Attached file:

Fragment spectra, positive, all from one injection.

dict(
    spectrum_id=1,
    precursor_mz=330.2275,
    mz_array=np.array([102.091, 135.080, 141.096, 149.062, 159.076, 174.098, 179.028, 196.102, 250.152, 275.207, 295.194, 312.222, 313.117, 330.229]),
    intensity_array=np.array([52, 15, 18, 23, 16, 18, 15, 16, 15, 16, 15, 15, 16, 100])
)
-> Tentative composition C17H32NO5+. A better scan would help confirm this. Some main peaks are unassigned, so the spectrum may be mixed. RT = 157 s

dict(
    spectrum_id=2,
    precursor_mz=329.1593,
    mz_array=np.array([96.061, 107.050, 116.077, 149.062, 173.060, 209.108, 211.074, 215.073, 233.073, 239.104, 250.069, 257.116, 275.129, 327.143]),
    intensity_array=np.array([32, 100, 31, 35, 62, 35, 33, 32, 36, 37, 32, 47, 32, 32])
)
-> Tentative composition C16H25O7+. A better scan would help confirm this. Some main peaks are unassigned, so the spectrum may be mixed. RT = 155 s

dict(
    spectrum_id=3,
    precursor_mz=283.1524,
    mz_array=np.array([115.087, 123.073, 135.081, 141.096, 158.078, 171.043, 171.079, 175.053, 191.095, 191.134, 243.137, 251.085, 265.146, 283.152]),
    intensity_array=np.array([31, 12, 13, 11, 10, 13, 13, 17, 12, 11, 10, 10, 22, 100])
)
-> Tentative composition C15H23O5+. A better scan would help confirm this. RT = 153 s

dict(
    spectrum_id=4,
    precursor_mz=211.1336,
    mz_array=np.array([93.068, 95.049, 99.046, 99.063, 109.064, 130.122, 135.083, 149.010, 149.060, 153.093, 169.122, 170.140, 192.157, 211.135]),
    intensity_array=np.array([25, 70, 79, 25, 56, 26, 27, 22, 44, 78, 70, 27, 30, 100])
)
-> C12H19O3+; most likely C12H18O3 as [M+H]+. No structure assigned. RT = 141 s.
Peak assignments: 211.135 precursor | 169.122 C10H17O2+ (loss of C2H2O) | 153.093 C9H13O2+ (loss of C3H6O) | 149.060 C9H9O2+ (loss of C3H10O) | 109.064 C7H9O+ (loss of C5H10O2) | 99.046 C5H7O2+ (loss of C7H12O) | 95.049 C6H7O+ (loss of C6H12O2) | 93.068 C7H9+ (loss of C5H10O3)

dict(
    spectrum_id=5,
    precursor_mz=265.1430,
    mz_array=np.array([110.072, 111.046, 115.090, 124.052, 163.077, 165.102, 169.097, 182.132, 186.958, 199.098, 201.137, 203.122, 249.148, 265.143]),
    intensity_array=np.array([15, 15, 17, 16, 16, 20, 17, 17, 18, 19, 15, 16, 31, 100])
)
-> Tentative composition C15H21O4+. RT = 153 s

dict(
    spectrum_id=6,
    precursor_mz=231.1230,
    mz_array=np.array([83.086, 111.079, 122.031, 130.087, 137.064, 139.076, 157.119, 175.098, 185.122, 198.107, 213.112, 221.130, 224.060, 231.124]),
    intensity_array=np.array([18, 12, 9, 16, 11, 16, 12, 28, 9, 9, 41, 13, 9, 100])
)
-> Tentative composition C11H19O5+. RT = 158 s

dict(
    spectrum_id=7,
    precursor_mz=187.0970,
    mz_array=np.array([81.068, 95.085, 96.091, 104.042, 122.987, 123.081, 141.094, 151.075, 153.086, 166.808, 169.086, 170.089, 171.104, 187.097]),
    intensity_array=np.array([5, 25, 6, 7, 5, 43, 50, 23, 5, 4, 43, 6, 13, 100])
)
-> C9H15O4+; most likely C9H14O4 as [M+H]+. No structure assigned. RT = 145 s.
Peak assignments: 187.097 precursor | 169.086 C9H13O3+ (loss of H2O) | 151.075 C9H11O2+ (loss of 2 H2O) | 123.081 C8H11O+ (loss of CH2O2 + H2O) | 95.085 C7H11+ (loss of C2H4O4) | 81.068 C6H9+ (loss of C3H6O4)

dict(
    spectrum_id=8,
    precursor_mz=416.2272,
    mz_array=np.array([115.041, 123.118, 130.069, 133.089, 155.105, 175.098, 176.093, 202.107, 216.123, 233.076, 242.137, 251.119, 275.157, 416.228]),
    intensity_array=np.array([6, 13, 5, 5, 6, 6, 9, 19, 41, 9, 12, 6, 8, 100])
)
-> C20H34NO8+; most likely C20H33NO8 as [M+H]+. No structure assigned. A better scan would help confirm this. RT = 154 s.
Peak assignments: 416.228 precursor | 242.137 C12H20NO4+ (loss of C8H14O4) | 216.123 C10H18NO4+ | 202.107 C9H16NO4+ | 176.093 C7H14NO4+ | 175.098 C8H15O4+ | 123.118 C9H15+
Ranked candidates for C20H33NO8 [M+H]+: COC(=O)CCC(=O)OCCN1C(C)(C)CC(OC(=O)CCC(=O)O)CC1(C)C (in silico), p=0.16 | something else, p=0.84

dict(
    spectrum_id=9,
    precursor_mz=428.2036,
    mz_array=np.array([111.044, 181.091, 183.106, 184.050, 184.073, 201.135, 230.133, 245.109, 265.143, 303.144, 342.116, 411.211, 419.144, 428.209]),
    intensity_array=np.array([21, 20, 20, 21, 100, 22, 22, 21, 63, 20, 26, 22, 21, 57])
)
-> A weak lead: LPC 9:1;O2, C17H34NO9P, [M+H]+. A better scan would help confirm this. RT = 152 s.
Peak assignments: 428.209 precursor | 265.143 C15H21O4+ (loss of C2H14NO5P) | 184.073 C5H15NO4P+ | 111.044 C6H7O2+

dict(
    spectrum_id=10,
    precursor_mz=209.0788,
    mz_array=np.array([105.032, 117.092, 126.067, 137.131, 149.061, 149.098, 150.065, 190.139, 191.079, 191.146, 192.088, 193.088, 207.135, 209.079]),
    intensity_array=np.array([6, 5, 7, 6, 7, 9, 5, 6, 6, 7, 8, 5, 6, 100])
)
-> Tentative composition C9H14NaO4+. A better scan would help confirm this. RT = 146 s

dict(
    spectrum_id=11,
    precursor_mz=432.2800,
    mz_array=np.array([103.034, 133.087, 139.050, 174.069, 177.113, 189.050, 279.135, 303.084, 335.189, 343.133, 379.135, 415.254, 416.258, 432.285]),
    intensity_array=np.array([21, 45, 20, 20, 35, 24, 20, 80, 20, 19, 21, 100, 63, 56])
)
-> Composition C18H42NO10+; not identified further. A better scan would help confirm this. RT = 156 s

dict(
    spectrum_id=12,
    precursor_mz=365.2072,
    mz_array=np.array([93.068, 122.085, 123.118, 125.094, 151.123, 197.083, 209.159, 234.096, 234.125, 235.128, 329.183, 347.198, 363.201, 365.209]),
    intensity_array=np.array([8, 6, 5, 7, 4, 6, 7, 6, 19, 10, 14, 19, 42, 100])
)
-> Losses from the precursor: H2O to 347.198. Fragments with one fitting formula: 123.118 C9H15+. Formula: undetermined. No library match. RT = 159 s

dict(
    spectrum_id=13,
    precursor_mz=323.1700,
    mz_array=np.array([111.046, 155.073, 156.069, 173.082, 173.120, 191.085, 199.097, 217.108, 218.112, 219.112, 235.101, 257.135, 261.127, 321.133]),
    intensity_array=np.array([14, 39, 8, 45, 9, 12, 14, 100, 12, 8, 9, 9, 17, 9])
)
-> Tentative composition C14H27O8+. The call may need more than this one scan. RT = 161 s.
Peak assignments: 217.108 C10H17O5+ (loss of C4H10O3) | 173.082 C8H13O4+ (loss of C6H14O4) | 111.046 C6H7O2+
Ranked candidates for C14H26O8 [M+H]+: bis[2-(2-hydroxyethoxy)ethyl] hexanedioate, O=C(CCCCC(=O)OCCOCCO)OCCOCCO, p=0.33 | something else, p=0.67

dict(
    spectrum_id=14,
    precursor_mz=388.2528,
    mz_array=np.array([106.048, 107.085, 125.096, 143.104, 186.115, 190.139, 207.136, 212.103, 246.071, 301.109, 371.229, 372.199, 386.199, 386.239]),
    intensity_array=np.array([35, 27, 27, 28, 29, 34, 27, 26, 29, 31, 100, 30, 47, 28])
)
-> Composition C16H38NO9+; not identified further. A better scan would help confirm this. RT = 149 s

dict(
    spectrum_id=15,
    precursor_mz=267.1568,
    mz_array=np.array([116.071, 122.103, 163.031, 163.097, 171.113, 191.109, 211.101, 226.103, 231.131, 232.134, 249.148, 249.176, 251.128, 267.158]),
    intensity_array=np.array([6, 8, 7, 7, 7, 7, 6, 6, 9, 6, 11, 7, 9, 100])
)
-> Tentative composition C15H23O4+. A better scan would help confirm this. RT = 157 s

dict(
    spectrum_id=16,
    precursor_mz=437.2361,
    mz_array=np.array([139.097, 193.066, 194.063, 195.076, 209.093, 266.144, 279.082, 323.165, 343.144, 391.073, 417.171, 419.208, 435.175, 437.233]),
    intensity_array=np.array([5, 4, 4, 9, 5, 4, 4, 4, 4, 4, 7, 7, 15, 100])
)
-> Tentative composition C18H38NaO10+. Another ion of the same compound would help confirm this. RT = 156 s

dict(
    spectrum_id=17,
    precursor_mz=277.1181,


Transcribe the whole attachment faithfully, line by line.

Fragment spectra, positive, all from one injection.

dict(
    spectrum_id=1,
    precursor_mz=330.2275,
    mz_array=np.array([102.091, 135.080, 141.096, 149.062, 159.076, 174.098, 179.028, 196.102, 250.152, 275.207, 295.194, 312.222, 313.117, 330.229]),
    intensity_array=np.array([52, 15, 18, 23, 16, 18, 15, 16, 15, 16, 15, 15, 16, 100])
)
-> Tentative composition C17H32NO5+. A better scan would help confirm this. Some main peaks are unassigned, so the spectrum may be mixed. RT = 157 s

dict(
    spectrum_id=2,
    precursor_mz=329.1593,
    mz_array=np.array([96.061, 107.050, 116.077, 149.062, 173.060, 209.108, 211.074, 215.073, 233.073, 239.104, 250.069, 257.116, 275.129, 327.143]),
    intensity_array=np.array([32, 100, 31, 35, 62, 35, 33, 32, 36, 37, 32, 47, 32, 32])
)
-> Tentative composition C16H25O7+. A better scan would help confirm this. Some main peaks are unassigned, so the spectrum may be mixed. RT = 155 s

dict(
    spectrum_id=3,
    precursor_mz=283.1524,
    mz_array=np.array([115.087, 123.073, 135.081, 141.096, 158.078, 171.043, 171.079, 175.053, 191.095, 191.134, 243.137, 251.085, 265.146, 283.152]),
    intensity_array=np.array([31, 12, 13, 11, 10, 13, 13, 17, 12, 11, 10, 10, 22, 100])
)
-> Tentative composition C15H23O5+. A better scan would help confirm this. RT = 153 s

dict(
    spectrum_id=4,
    precursor_mz=211.1336,
    mz_array=np.array([93.068, 95.049, 99.046, 99.063, 109.064, 130.122, 135.083, 149.010, 149.060, 153.093, 169.122, 170.140, 192.157, 211.135]),
    intensity_array=np.array([25, 70, 79, 25, 56, 26, 27, 22, 44, 78, 70, 27, 30, 100])
)
-> C12H19O3+; most likely C12H18O3 as [M+H]+. No structure assigned. RT = 141 s.
Peak assignments: 211.135 precursor | 169.122 C10H17O2+ (loss of C2H2O) | 153.093 C9H13O2+ (loss of C3H6O) | 149.060 C9H9O2+ (loss of C3H10O) | 109.064 C7H9O+ (loss of C5H10O2) | 99.046 C5H7O2+ (loss of C7H12O) | 95.049 C6H7O+ (loss of C6H12O2) | 93.068 C7H9+ (loss of C5H10O3)

dict(
    spectrum_id=5,
    precursor_mz=265.1430,
    mz_array=np.array([110.072, 111.046, 115.090, 124.052, 163.077, 165.102, 169.097, 182.132, 186.958, 199.098, 201.137, 203.122, 249.148, 265.143]),
    intensity_array=np.array([15, 15, 17, 16, 16, 20, 17, 17, 18, 19, 15, 16, 31, 100])
)
-> Tentative composition C15H21O4+. RT = 153 s

dict(
    spectrum_id=6,
    precursor_mz=231.1230,
    mz_array=np.array([83.086, 111.079, 122.031, 130.087, 137.064, 139.076, 157.119, 175.098, 185.122, 198.107, 213.112, 221.130, 224.060, 231.124]),
    intensity_array=np.array([18, 12, 9, 16, 11, 16, 12, 28, 9, 9, 41, 13, 9, 100])
)
-> Tentative composition C11H19O5+. RT = 158 s

dict(
    spectrum_id=7,
    precursor_mz=187.0970,
    mz_array=np.array([81.068, 95.085, 96.091, 104.042, 122.987, 123.081, 141.094, 151.075, 153.086, 166.808, 169.086, 170.089, 171.104, 187.097]),
    intensity_array=np.array([5, 25, 6, 7, 5, 43, 50, 23, 5, 4, 43, 6, 13, 100])
)
-> C9H15O4+; most likely C9H14O4 as [M+H]+. No structure assigned. RT = 145 s.
Peak assignments: 187.097 precursor | 169.086 C9H13O3+ (loss of H2O) | 151.075 C9H11O2+ (loss of 2 H2O) | 123.081 C8H11O+ (loss of CH2O2 + H2O) | 95.085 C7H11+ (loss of C2H4O4) | 81.068 C6H9+ (loss of C3H6O4)

dict(
    spectrum_id=8,
    precursor_mz=416.2272,
    mz_array=np.array([115.041, 123.118, 130.069, 133.089, 155.105, 175.098, 176.093, 202.107, 216.123, 233.076, 242.137, 251.119, 275.157, 416.228]),
    intensity_array=np.array([6, 13, 5, 5, 6, 6, 9, 19, 41, 9, 12, 6, 8, 100])
)
-> C20H34NO8+; most likely C20H33NO8 as [M+H]+. No structure assigned. A better scan would help confirm this. RT = 154 s.
Peak assignments: 416.228 precursor | 242.137 C12H20NO4+ (loss of C8H14O4) | 216.123 C10H18NO4+ | 202.107 C9H16NO4+ | 176.093 C7H14NO4+ | 175.098 C8H15O4+ | 123.118 C9H15+
Ranked candidates for C20H33NO8 [M+H]+: COC(=O)CCC(=O)OCCN1C(C)(C)CC(OC(=O)CCC(=O)O)CC1(C)C (in silico), p=0.16 | something else, p=0.84

dict(
    spectrum_id=9,
    precursor_mz=428.2036,
    mz_array=np.array([111.044, 181.091, 183.106, 184.050, 184.073, 201.135, 230.133, 245.109, 265.143, 303.144, 342.116, 411.211, 419.144, 428.209]),
    intensity_array=np.array([21, 20, 20, 21, 100, 22, 22, 21, 63, 20, 26, 22, 21, 57])
)
-> A weak lead: LPC 9:1;O2, C17H34NO9P, [M+H]+. A better scan would help confirm this. RT = 152 s.
Peak assignments: 428.209 precursor | 265.143 C15H21O4+ (loss of C2H14NO5P) | 184.073 C5H15NO4P+ | 111.044 C6H7O2+

dict(
    spectrum_id=10,
    precursor_mz=209.0788,
    mz_array=np.array([105.032, 117.092, 126.067, 137.131, 149.061, 149.098, 150.065, 190.139, 191.079, 191.146, 192.088, 193.088, 207.135, 209.079]),
    intensity_array=np.array([6, 5, 7, 6, 7, 9, 5, 6, 6, 7, 8, 5, 6, 100])
)
-> Tentative composition C9H14NaO4+. A better scan would help confirm this. RT = 146 s

dict(
    spectrum_id=11,
    precursor_mz=432.2800,
    mz_array=np.array([103.034, 133.087, 139.050, 174.069, 177.113, 189.050, 279.135, 303.084, 335.189, 343.133, 379.135, 415.254, 416.258, 432.285]),
    intensity_array=np.array([21, 45, 20, 20, 35, 24, 20, 80, 20, 19, 21, 100, 63, 56])
)
-> Composition C18H42NO10+; not identified further. A better scan would help confirm this. RT = 156 s

dict(
    spectrum_id=12,
    precursor_mz=365.2072,
    mz_array=np.array([93.068, 122.085, 123.118, 125.094, 151.123, 197.083, 209.159, 234.096, 234.125, 235.128, 329.183, 347.198, 363.201, 365.209]),
    intensity_array=np.array([8, 6, 5, 7, 4, 6, 7, 6, 19, 10, 14, 19, 42, 100])
)
-> Losses from the precursor: H2O to 347.198. Fragments with one fitting formula: 123.118 C9H15+. Formula: undetermined. No library match. RT = 159 s

dict(
    spectrum_id=13,
    precursor_mz=323.1700,
    mz_array=np.array([111.046, 155.073, 156.069, 173.082, 173.120, 191.085, 199.097, 217.108, 218.112, 219.112, 235.101, 257.135, 261.127, 321.133]),
    intensity_array=np.array([14, 39, 8, 45, 9, 12, 14, 100, 12, 8, 9, 9, 17, 9])
)
-> Tentative composition C14H27O8+. The call may need more than this one scan. RT = 161 s.
Peak assignments: 217.108 C10H17O5+ (loss of C4H10O3) | 173.082 C8H13O4+ (loss of C6H14O4) | 111.046 C6H7O2+
Ranked candidates for C14H26O8 [M+H]+: bis[2-(2-hydroxyethoxy)ethyl] hexanedioate, O=C(CCCCC(=O)OCCOCCO)OCCOCCO, p=0.33 | something else, p=0.67

dict(
    spectrum_id=14,
    precursor_mz=388.2528,
    mz_array=np.array([106.048, 107.085, 125.096, 143.104, 186.115, 190.139, 207.136, 212.103, 246.071, 301.109, 371.229, 372.199, 386.199, 386.239]),
    intensity_array=np.array([35, 27, 27, 28, 29, 34, 27, 26, 29, 31, 100, 30, 47, 28])
)
-> Composition C16H38NO9+; not identified further. A better scan would help confirm this. RT = 149 s

dict(
    spectrum_id=15,
    precursor_mz=267.1568,
    mz_array=np.array([116.071, 122.103, 163.031, 163.097, 171.113, 191.109, 211.101, 226.103, 231.131, 232.134, 249.148, 249.176, 251.128, 267.158]),
    intensity_array=np.array([6, 8, 7, 7, 7, 7, 6, 6, 9, 6, 11, 7, 9, 100])
)
-> Tentative composition C15H23O4+. A better scan would help confirm this. RT = 157 s

dict(
    spectrum_id=16,
    precursor_mz=437.2361,
    mz_array=np.array([139.097, 193.066, 194.063, 195.076, 209.093, 266.144, 279.082, 323.165, 343.144, 391.073, 417.171, 419.208, 435.175, 437.233]),
    intensity_array=np.array([5, 4, 4, 9, 5, 4, 4, 4, 4, 4, 7, 7, 15, 100])
)
-> Tentative composition C18H38NaO10+. Another ion of the same compound would help confirm this. RT = 156 s

dict(
    spectrum_id=17,
    precursor_mz=277.1181,